Independent inspector on quarry appeal
Outside help has been hired to examine a controversial quarry plan, the Government has announced.
A spokeswoman for the Ministry of Home Affairs said that an “independent inspector has been recruited to review the application as well as the appeal” for the proposal for an area of land on Judkin Lane, in Hamilton Parish.
But she added: “We can categorically state that the process has been fair according to the legislative requirements.”
The Development Applications Board gave planning permission for one year for quarrying at the site in October.
The quarrying application for the property, owned by Nelson Cordeiro, was made by quarry operator Shawn Perott.
But conservation groups said the Government had forced through the application for the site, which is near Mangrove Lake, a nature reserve.
A spokeswoman for the Bermuda National Trust confirmed last week that the group had appealed the go-ahead for quarrying. The spokeswoman claimed that the application “was not advertised as normal, nor were the details clear, meaning that many of the neighbours and other concerned conservation bodies were denied their right to provide input”.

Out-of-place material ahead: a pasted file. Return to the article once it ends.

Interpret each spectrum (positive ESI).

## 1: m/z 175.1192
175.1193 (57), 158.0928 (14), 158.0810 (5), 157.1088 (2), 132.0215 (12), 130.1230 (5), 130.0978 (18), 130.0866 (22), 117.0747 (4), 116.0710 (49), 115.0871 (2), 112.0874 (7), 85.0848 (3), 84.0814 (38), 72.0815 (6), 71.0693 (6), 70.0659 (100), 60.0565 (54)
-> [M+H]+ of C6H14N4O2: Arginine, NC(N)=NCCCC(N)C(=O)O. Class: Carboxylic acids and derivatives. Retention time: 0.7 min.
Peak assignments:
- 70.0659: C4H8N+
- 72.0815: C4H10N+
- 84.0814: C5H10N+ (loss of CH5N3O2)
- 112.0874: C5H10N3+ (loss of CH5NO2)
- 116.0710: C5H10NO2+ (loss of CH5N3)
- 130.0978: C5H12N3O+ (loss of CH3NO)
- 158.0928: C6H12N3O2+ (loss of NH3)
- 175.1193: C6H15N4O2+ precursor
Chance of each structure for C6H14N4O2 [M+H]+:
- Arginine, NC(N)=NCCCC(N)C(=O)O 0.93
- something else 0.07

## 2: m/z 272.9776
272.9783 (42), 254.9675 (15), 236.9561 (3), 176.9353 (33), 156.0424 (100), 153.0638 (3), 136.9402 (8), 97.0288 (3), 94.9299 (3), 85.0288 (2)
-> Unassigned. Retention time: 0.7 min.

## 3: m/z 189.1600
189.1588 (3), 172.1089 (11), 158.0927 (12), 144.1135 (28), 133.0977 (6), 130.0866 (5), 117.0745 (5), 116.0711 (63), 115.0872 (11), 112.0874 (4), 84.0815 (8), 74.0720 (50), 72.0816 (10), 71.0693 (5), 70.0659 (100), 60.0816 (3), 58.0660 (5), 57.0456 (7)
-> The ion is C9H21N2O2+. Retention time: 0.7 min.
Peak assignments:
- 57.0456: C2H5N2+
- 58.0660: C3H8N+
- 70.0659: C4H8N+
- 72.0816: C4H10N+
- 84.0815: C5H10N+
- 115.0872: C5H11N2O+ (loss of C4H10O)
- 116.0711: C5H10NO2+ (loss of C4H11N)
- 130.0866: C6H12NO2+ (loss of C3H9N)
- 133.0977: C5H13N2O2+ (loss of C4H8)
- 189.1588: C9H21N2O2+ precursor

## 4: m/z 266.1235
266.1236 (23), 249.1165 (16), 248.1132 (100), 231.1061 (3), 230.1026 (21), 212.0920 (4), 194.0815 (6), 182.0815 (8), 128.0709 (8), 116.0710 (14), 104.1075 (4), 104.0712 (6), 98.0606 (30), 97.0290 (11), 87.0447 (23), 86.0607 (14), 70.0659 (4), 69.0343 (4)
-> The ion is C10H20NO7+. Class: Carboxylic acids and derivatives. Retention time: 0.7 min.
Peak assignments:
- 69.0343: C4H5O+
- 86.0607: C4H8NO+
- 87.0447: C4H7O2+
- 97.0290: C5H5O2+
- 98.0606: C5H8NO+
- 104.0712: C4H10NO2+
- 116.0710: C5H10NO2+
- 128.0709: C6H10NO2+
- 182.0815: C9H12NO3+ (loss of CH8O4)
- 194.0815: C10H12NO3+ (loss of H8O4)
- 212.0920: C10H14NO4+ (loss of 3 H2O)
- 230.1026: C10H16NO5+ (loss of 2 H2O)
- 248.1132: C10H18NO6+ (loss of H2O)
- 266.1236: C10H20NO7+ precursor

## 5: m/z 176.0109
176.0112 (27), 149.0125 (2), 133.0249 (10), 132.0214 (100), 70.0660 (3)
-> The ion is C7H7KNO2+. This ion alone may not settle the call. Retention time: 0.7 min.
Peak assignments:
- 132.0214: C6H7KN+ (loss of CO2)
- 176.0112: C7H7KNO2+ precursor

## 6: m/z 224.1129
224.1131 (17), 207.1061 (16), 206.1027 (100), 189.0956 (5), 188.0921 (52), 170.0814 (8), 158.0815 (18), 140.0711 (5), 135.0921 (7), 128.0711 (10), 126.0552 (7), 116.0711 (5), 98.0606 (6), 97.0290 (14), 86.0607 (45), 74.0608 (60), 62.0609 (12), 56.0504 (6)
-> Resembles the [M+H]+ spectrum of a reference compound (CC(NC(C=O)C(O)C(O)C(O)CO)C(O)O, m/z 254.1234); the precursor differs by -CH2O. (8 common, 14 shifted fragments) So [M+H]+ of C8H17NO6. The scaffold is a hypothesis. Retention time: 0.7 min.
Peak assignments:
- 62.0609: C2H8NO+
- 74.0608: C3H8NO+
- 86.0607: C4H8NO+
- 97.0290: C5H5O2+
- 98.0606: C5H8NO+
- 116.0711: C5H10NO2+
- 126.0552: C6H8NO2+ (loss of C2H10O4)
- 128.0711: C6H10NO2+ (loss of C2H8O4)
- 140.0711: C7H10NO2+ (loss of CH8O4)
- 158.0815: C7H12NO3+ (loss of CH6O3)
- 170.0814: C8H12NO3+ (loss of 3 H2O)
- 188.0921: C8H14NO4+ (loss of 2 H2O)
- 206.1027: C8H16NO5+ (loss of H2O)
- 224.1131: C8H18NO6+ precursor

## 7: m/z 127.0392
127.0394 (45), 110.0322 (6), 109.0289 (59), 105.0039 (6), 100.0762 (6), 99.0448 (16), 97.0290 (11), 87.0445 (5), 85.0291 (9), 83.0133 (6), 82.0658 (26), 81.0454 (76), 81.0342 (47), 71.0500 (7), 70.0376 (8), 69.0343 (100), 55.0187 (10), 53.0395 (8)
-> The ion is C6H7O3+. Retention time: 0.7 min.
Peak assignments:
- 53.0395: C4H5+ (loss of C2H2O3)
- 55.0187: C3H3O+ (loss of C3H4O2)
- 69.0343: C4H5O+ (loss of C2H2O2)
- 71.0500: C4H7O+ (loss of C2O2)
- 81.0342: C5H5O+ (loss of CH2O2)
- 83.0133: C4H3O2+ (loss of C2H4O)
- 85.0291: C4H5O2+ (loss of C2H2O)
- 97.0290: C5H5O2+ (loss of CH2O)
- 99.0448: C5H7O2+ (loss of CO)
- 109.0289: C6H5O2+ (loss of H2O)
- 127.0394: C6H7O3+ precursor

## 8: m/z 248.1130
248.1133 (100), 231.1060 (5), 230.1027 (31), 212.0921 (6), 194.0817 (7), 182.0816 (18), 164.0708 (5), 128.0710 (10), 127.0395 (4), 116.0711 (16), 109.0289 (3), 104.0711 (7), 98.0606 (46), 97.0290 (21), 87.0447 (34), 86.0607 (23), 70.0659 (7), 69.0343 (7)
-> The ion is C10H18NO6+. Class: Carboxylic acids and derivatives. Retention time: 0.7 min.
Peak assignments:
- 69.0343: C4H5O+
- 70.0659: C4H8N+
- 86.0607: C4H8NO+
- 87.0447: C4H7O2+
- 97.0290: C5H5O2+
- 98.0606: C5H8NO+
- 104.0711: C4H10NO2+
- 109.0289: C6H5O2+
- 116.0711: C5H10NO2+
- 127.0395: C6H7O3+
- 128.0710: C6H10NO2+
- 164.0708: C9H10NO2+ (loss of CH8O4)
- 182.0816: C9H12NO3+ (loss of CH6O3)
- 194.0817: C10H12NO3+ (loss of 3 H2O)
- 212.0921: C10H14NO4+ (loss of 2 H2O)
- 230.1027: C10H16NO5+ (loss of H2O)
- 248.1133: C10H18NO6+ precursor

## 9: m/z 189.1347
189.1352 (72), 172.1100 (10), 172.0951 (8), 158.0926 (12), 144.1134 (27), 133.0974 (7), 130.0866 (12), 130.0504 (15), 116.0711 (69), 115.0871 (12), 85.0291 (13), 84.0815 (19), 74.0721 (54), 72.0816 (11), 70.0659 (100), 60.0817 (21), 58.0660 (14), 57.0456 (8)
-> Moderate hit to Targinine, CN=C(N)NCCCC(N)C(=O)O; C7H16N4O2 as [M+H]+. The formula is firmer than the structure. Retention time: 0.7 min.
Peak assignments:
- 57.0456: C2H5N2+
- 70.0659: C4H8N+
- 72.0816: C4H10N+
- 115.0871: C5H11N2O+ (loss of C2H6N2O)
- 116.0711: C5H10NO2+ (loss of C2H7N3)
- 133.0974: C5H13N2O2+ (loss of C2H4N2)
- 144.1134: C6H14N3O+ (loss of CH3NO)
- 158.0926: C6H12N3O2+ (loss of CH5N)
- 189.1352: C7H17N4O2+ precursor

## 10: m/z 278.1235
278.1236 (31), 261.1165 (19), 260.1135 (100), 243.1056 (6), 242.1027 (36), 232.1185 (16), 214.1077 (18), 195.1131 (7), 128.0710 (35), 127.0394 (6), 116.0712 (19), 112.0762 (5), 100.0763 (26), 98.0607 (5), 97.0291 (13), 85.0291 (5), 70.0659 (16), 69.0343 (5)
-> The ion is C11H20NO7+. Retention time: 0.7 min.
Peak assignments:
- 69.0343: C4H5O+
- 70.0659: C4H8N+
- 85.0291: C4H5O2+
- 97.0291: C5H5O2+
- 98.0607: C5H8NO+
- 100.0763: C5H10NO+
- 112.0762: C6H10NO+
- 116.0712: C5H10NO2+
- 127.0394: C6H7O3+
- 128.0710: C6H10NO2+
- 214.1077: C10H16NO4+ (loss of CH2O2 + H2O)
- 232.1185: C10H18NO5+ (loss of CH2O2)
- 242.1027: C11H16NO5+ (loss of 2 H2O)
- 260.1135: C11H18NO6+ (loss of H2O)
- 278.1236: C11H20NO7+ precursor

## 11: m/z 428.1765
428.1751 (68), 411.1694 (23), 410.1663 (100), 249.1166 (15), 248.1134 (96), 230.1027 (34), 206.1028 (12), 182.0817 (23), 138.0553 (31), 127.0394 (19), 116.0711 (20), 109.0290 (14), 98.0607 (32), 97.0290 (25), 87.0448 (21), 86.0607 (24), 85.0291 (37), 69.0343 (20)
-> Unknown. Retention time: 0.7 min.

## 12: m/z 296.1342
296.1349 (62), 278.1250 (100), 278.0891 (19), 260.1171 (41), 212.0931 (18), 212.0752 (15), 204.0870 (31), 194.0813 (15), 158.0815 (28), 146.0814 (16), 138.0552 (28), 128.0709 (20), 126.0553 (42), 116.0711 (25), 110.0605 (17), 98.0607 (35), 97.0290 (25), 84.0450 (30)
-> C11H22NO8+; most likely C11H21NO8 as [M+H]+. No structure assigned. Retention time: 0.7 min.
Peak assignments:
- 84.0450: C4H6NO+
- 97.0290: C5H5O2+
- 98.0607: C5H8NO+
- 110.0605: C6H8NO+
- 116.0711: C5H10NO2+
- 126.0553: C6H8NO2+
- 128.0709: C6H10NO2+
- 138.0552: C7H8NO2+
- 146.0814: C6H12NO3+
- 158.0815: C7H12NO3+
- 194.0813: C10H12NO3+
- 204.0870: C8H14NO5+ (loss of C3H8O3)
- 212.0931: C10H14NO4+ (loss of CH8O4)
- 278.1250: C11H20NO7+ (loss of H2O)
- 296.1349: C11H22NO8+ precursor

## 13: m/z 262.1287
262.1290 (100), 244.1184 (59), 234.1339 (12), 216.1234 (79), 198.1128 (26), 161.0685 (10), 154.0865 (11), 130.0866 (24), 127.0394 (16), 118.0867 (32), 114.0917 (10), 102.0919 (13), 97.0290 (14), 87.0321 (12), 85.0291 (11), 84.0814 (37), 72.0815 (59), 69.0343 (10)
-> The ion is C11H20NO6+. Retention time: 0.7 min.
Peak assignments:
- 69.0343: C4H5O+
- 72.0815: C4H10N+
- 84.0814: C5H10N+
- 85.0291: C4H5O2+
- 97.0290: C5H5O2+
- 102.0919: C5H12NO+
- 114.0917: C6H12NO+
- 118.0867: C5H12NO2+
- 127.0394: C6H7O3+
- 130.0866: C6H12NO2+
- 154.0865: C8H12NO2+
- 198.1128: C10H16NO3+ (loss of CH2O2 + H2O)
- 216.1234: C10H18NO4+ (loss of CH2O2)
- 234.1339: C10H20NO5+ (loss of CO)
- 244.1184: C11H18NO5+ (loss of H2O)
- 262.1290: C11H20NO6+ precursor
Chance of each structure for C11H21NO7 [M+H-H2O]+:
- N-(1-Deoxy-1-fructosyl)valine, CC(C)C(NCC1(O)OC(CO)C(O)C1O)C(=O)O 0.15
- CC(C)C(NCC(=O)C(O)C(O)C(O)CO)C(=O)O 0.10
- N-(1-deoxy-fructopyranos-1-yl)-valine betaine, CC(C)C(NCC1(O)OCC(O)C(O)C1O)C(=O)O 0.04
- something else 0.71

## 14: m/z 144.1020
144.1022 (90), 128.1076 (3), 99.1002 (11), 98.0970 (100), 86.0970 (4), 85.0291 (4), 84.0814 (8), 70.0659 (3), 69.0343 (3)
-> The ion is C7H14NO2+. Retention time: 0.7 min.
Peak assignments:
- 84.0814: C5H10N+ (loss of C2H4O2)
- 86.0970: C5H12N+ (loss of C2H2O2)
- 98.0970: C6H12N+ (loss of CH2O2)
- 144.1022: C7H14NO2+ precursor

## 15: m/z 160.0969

The appeal has been backed by the Bermuda Audubon Society.
Karen Border, the president of the BAS, said in a letter to The Royal Gazette, that there was “a clear failure in the handling of the quarry application”.
She said that the planning application for the quarry had been published in the Official Gazette on Wednesday, October 9, and not on Friday as was done normally.
Ms Border added that the quarry application was also not included in the list published on October 11 of applications registered between October 3 and October 10.
But the spokeswoman said there was “no legislative requirement to gazette the advertisement every Friday”.
She added: “Prior to the implementation of the online Gazette managed by the Government, past practice was for planning applications to be advertised on a Friday in a local newspaper.
“While advertisements could be gazetted on other days, it incurred an additional cost.
“The new e-Gazette now allows advertisements to be posted on any day, Monday through Friday, free of charge. All other statutory requirements remain to be followed.”
The spokeswoman said that Walter Roban, the home affairs minister, had outlined plans to streamline the planning process earlier this year.
She added: “The e-Gazette is one such example.”
Mr Roban said at a press conference last week [Thursday] that he was not prepared to comment on the complaints about the Judkin Lane plan.
He added: “As would be publicly known, that application is the subject of an appeal.”
Mr Roban said that all the processes that involved development were a matter of public record.
He added: “Anyone can go and see the whole process. The file is open to those who wish to view it. There’s no secret as to the process around these sort of applications.”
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